In the academy, Robeson’s work has the distinction of applying Platonist pedagogical methods to the examination of bioethics issues in a sub-specialty he calls “dramatic arts casuistry.” He first came to the attention of  UNC’s Department of Social Medicine in 1984, by virtue of his “Analgesia,” an original multi-media (text, live dance, projected images and music) theater piece that examined the psychological and emotional detritus of substance abuse. Staged in collaboration with Chapel Hill dancer/choreographer Marian Turner, “Analgesia” played at NC Central University’s Dept. of Dramtic Art to standing-room-only audiences and high critical praise throughout its run. After working initially as Consultant on a multi-year public bioethics project headquartered in Social Medicine, he was invited to join the faculty in 1989-90, first as Visiting Scholar and shortly thereafter he became Adjunct Assistant Professor of Social Medicine. His Second-Year Seminar, “Medicine and Theater” to-date stands alone in the development of original, multidisciplinary contributions to Lit-Med pedagogy, including being invited to give Grand Rounds in UNC’s Department of Family Medicine — a rare if not unique honor for an undergraduate medical school class.


Research interests are focused on the interaction of narrative and counter-narrative, especially those that are hidden or largely unexplored. As a former high school football and track athlete, and a lifelong sports fan, he believes that there is much about sports, its ethics, narratives and counter-narratives that fit this characterization. His 2007 paper, “Athlete or Guinea Pig — Sports and Enhancement Research,” co-authored with Wake Forest University bioethics scholar Nancy MP King, has been called a radically different line of inquiry into the sports-ethics intersection.

A concomitant interest is the promulgation of the medical humanities, and dramatic arts casuistry in particular, as a means of examining bioethics issues that is not otherwise available. Guest Faculty invitations have included Tuskegee University National Center for Bioethics in Research & Healthcare (NCBRH) (2001) and Wake Forest University School of Law (2008). And his work in this regard was the centerpiece of an environmental ethics/policy/research project at the UNC School of Public Health (2002-07).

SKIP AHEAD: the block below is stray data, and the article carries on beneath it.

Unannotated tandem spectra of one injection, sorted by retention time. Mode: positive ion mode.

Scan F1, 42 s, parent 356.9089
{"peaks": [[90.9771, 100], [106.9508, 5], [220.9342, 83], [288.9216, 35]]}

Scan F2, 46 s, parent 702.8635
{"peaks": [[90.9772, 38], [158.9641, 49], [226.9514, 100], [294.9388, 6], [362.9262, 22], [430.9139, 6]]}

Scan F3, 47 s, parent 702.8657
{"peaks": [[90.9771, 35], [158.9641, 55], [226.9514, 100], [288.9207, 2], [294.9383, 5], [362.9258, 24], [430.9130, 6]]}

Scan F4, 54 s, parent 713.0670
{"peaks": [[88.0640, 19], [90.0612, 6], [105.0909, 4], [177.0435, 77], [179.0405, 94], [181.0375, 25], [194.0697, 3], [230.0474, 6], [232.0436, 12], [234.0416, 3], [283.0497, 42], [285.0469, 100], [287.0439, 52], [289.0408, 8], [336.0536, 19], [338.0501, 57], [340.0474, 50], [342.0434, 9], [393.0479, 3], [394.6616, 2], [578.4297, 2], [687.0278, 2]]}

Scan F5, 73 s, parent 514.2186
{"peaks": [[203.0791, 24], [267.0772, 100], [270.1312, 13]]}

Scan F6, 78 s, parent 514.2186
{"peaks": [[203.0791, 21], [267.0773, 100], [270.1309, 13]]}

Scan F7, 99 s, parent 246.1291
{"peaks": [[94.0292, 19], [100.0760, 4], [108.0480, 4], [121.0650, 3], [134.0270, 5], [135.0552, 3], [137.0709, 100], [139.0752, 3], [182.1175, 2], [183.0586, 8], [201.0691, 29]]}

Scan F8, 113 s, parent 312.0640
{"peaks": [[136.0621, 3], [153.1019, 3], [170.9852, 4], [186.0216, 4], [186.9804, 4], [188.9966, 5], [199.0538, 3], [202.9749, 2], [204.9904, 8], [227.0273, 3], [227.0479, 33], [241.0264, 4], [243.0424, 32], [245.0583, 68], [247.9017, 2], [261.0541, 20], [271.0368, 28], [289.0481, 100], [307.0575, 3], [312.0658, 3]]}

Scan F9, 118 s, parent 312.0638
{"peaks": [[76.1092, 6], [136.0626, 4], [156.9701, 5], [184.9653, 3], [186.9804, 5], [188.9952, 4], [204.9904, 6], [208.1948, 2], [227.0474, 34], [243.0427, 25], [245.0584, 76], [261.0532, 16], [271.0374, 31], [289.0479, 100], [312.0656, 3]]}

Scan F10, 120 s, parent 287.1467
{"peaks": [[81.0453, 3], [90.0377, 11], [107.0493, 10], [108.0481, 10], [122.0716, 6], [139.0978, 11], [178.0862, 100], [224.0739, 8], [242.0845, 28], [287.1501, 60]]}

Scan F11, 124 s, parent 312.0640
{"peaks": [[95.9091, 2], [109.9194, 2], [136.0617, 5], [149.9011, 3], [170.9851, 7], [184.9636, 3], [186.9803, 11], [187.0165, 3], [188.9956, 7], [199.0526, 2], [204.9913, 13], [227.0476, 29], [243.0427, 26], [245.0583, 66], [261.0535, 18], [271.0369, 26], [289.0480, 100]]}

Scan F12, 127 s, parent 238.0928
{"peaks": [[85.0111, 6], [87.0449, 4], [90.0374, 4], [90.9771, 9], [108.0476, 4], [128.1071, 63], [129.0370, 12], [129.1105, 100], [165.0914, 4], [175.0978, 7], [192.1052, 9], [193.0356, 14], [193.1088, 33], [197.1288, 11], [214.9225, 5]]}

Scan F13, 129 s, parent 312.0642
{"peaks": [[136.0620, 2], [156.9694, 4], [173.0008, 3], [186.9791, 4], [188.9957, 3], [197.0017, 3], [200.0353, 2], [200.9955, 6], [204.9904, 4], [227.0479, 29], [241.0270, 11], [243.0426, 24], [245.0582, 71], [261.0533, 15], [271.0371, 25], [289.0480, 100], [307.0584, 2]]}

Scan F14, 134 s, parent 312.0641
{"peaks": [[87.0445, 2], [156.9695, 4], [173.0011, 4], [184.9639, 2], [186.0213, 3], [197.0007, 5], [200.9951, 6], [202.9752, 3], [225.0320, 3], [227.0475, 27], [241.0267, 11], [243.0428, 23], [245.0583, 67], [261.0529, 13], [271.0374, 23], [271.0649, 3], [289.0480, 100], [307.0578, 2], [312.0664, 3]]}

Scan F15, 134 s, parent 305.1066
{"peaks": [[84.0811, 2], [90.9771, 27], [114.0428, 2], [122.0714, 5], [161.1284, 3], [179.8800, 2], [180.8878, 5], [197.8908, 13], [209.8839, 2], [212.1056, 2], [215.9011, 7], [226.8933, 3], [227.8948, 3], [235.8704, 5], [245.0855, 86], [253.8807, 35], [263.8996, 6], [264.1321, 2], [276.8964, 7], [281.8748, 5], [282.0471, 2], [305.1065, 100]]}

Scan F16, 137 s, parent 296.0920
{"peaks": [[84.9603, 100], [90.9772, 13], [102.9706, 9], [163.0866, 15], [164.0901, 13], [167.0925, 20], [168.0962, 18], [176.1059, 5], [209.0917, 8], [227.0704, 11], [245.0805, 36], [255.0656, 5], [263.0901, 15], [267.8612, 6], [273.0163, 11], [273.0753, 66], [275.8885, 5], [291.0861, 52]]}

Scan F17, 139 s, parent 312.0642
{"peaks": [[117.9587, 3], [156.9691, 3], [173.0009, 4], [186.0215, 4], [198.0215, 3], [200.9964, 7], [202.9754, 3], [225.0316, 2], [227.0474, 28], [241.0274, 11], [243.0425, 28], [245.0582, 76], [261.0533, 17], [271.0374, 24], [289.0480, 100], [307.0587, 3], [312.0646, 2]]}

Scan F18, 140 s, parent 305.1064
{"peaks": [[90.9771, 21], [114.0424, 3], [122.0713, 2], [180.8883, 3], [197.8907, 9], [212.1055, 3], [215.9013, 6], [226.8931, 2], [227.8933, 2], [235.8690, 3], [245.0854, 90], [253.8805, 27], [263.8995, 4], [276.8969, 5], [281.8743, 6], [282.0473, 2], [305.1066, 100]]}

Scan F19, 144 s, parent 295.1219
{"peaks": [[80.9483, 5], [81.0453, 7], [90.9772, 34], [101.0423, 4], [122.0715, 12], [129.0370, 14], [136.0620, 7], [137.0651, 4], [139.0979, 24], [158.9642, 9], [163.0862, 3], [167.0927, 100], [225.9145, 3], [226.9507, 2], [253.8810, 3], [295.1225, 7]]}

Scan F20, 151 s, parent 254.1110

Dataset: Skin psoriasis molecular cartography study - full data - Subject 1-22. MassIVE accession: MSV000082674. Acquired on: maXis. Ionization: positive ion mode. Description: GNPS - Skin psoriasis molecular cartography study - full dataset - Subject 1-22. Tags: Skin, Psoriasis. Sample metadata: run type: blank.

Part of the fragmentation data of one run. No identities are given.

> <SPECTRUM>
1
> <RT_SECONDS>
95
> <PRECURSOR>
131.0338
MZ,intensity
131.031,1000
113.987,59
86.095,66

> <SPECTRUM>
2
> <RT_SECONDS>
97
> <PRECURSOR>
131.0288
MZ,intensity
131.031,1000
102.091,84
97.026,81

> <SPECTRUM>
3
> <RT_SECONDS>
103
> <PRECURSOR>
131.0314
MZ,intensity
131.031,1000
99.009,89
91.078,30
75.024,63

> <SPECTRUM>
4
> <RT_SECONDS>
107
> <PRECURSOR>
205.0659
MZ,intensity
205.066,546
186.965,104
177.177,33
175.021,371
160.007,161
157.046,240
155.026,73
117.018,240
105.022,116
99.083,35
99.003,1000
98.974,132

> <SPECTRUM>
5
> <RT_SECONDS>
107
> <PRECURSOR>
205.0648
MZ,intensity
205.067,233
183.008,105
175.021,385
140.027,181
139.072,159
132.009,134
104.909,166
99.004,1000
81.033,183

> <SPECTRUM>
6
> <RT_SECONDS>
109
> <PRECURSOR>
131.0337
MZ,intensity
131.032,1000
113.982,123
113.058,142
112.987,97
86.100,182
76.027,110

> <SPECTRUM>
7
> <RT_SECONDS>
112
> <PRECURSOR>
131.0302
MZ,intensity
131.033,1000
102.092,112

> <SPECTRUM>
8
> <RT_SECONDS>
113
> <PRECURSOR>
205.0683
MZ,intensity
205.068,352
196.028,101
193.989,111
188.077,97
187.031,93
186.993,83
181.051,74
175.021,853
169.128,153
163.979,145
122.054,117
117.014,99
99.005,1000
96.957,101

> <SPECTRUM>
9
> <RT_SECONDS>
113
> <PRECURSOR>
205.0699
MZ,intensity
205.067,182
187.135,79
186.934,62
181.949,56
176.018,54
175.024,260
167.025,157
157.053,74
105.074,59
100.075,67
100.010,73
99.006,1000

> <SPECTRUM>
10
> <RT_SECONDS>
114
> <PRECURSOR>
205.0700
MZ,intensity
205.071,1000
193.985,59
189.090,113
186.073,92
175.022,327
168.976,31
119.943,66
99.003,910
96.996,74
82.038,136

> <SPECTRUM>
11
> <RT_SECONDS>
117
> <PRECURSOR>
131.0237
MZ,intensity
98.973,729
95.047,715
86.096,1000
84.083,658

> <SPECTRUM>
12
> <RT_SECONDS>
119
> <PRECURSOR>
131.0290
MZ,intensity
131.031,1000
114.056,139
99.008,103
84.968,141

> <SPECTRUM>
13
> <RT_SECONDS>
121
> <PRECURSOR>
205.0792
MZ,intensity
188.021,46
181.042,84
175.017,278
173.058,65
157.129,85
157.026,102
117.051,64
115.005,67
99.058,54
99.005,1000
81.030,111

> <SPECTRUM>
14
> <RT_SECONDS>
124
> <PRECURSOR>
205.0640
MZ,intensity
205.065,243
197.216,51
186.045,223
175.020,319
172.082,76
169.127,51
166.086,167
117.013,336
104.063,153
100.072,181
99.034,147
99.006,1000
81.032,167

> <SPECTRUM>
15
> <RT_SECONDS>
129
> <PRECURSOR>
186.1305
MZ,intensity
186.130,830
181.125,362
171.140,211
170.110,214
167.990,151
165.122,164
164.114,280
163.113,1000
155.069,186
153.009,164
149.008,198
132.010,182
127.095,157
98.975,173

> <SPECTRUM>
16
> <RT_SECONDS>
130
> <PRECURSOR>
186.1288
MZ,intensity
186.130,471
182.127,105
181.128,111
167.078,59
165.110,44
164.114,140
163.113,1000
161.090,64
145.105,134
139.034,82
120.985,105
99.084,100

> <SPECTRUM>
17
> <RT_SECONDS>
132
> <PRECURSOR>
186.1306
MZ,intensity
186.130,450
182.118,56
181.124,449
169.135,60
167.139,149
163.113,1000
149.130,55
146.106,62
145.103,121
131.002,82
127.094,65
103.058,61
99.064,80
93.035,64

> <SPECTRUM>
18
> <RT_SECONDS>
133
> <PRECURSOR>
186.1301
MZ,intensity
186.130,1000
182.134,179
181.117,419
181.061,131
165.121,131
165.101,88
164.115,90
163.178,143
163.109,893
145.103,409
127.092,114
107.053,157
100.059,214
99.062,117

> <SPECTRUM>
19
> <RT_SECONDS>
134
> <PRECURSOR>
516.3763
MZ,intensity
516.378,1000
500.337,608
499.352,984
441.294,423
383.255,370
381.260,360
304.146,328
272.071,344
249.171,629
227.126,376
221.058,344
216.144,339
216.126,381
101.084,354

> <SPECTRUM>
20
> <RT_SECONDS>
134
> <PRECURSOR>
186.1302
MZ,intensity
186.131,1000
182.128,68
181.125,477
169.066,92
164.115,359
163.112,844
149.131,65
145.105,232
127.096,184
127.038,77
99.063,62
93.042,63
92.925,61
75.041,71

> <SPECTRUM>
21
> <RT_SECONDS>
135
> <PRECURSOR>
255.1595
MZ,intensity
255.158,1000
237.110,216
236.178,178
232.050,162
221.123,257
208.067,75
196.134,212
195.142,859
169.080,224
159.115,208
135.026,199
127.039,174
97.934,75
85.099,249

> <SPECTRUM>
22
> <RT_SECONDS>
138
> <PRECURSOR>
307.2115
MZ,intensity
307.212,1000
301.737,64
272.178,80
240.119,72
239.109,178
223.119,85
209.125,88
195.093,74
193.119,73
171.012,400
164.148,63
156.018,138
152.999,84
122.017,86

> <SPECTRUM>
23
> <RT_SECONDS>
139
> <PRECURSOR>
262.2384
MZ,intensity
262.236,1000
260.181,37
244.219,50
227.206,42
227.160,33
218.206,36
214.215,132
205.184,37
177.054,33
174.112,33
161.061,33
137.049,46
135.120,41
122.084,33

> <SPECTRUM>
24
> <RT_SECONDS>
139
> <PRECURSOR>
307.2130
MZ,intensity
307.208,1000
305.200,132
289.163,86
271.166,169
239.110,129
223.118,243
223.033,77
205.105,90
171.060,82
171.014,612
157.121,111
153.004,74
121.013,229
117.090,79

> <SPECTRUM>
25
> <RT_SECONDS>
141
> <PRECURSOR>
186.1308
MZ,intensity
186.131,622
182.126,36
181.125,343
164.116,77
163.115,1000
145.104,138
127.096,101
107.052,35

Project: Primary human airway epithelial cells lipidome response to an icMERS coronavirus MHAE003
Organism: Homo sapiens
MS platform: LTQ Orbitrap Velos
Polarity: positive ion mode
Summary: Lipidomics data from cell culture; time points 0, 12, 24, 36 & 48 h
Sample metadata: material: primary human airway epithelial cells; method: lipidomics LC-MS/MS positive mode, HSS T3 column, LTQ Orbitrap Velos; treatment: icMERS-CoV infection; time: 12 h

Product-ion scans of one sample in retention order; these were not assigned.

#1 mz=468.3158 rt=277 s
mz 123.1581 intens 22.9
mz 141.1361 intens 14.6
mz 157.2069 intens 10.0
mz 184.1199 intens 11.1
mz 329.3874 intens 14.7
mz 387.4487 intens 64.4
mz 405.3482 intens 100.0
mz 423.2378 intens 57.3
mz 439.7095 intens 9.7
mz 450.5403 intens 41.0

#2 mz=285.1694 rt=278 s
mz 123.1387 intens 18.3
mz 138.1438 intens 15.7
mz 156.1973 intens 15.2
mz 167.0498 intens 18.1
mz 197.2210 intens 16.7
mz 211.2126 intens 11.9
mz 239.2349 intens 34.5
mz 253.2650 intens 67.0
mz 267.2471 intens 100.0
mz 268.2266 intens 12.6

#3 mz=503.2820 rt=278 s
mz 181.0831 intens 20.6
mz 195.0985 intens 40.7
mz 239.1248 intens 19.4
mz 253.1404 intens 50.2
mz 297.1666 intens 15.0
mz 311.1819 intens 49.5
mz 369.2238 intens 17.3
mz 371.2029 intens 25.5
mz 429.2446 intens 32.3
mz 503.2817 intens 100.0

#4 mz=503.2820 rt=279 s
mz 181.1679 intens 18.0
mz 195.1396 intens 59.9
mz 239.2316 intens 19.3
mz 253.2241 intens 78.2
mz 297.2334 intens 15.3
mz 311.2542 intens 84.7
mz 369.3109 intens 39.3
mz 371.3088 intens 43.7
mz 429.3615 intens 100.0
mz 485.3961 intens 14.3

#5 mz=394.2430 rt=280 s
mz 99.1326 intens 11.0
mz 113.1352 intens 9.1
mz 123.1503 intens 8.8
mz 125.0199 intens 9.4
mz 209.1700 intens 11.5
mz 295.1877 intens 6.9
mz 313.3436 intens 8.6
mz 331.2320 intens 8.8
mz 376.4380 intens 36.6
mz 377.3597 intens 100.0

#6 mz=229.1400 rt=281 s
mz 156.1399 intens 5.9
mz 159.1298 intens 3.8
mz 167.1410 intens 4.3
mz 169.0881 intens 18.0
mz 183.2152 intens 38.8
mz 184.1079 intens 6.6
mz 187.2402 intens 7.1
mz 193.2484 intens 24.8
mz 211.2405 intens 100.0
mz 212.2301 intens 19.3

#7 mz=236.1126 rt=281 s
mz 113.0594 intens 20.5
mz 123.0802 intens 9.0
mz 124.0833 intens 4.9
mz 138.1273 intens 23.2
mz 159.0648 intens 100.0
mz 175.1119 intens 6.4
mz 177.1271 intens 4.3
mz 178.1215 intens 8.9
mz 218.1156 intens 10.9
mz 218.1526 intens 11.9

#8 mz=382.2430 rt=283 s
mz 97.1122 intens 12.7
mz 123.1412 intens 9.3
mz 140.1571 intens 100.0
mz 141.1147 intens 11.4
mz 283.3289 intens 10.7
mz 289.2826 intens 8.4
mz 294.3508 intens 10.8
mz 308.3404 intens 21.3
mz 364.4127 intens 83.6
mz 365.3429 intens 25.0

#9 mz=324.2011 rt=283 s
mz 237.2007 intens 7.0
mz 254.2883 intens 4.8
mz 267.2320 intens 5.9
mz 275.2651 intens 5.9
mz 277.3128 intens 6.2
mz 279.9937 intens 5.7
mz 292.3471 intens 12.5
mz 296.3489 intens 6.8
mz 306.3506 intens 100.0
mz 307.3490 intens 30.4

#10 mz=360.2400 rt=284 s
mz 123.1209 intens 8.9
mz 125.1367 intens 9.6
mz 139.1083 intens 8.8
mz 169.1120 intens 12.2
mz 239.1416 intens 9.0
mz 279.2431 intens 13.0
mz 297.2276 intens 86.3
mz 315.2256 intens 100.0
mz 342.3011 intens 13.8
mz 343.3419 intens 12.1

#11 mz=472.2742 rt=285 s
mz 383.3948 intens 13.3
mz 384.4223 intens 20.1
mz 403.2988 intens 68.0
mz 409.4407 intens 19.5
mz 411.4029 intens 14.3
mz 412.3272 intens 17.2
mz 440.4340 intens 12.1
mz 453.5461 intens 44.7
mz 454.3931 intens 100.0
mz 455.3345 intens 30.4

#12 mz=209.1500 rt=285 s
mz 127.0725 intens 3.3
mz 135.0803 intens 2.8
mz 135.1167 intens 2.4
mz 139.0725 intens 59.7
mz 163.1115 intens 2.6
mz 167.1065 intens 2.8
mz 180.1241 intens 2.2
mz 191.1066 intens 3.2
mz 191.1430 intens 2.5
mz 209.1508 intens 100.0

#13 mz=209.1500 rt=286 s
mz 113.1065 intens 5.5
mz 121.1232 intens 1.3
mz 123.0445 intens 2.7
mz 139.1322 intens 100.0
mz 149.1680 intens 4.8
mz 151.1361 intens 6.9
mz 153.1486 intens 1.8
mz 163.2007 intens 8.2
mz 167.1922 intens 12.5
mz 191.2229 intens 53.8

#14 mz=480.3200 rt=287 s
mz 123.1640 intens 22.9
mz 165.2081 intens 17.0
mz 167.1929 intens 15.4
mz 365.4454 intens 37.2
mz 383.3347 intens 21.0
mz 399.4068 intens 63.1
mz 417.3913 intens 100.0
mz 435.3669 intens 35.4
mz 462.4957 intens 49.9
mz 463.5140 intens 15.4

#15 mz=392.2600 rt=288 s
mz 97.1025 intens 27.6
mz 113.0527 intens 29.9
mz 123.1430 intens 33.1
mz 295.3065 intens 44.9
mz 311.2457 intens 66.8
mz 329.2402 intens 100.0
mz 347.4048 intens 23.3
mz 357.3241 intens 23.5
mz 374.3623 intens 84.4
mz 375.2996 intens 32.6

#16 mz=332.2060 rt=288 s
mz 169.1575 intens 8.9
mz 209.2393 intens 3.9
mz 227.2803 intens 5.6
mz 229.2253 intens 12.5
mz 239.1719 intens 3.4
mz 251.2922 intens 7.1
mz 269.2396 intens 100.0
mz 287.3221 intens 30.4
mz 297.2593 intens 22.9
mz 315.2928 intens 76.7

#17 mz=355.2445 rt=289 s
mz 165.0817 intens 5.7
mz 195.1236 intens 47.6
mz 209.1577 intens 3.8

Robeson holds degrees in History (1974) and Literary Criticism (1975) from North Carolina State University, with special concentrations in Philosophy and Religion, Creative Writing and African American Studies. In addition to his lifelong interest in sports he has an equally enthusiastic devotion to music, as an expression of belief and narrative, for its potential to facilitate healing, and as arena in which its practitioners can benefit from the kind of body-awareness that is typical of athletes but almost unheard-of in musicians. This inspired him to become a fitness professional. He completed his training in 1999 at Baylor Sports Medicine Institute (BSMI), for which he later served as Examiner in the BSMI Certification Services Practicum. Other consultancies include the NC Humanities Council, the NCBRH, and several terms as Grants Panelist for the NC Arts Council in Literature (Poetry and Fiction) and Music (General Support, New Works, and Composer Fellowships).

His own work has been supported by the Durham (NC) Arts Council, the NC Humanities and Arts Councils, The Duke Endowment, The AJ Fletcher Foundation, the National Institute of Environmental Health Sciences, the National Endowment for the Humanities, and the Wake Forest University Center for Bioethics, Health and Society.


AY 2008-09 marked a residency in the UNC-Chapel Hill Dept. of Music, during which he taught Guitar and was Interim Director of the UNC Guitar Ensemble. He is the first person in UNC’s history to hold simultaneous appointments in its medical school and its music department.

From 2013-2019 he was Executive Director of the International Society for Improvised Music (ISIM), an organization based in Ann Arbor, MI, but with members on five continents and in nearly two dozen countries.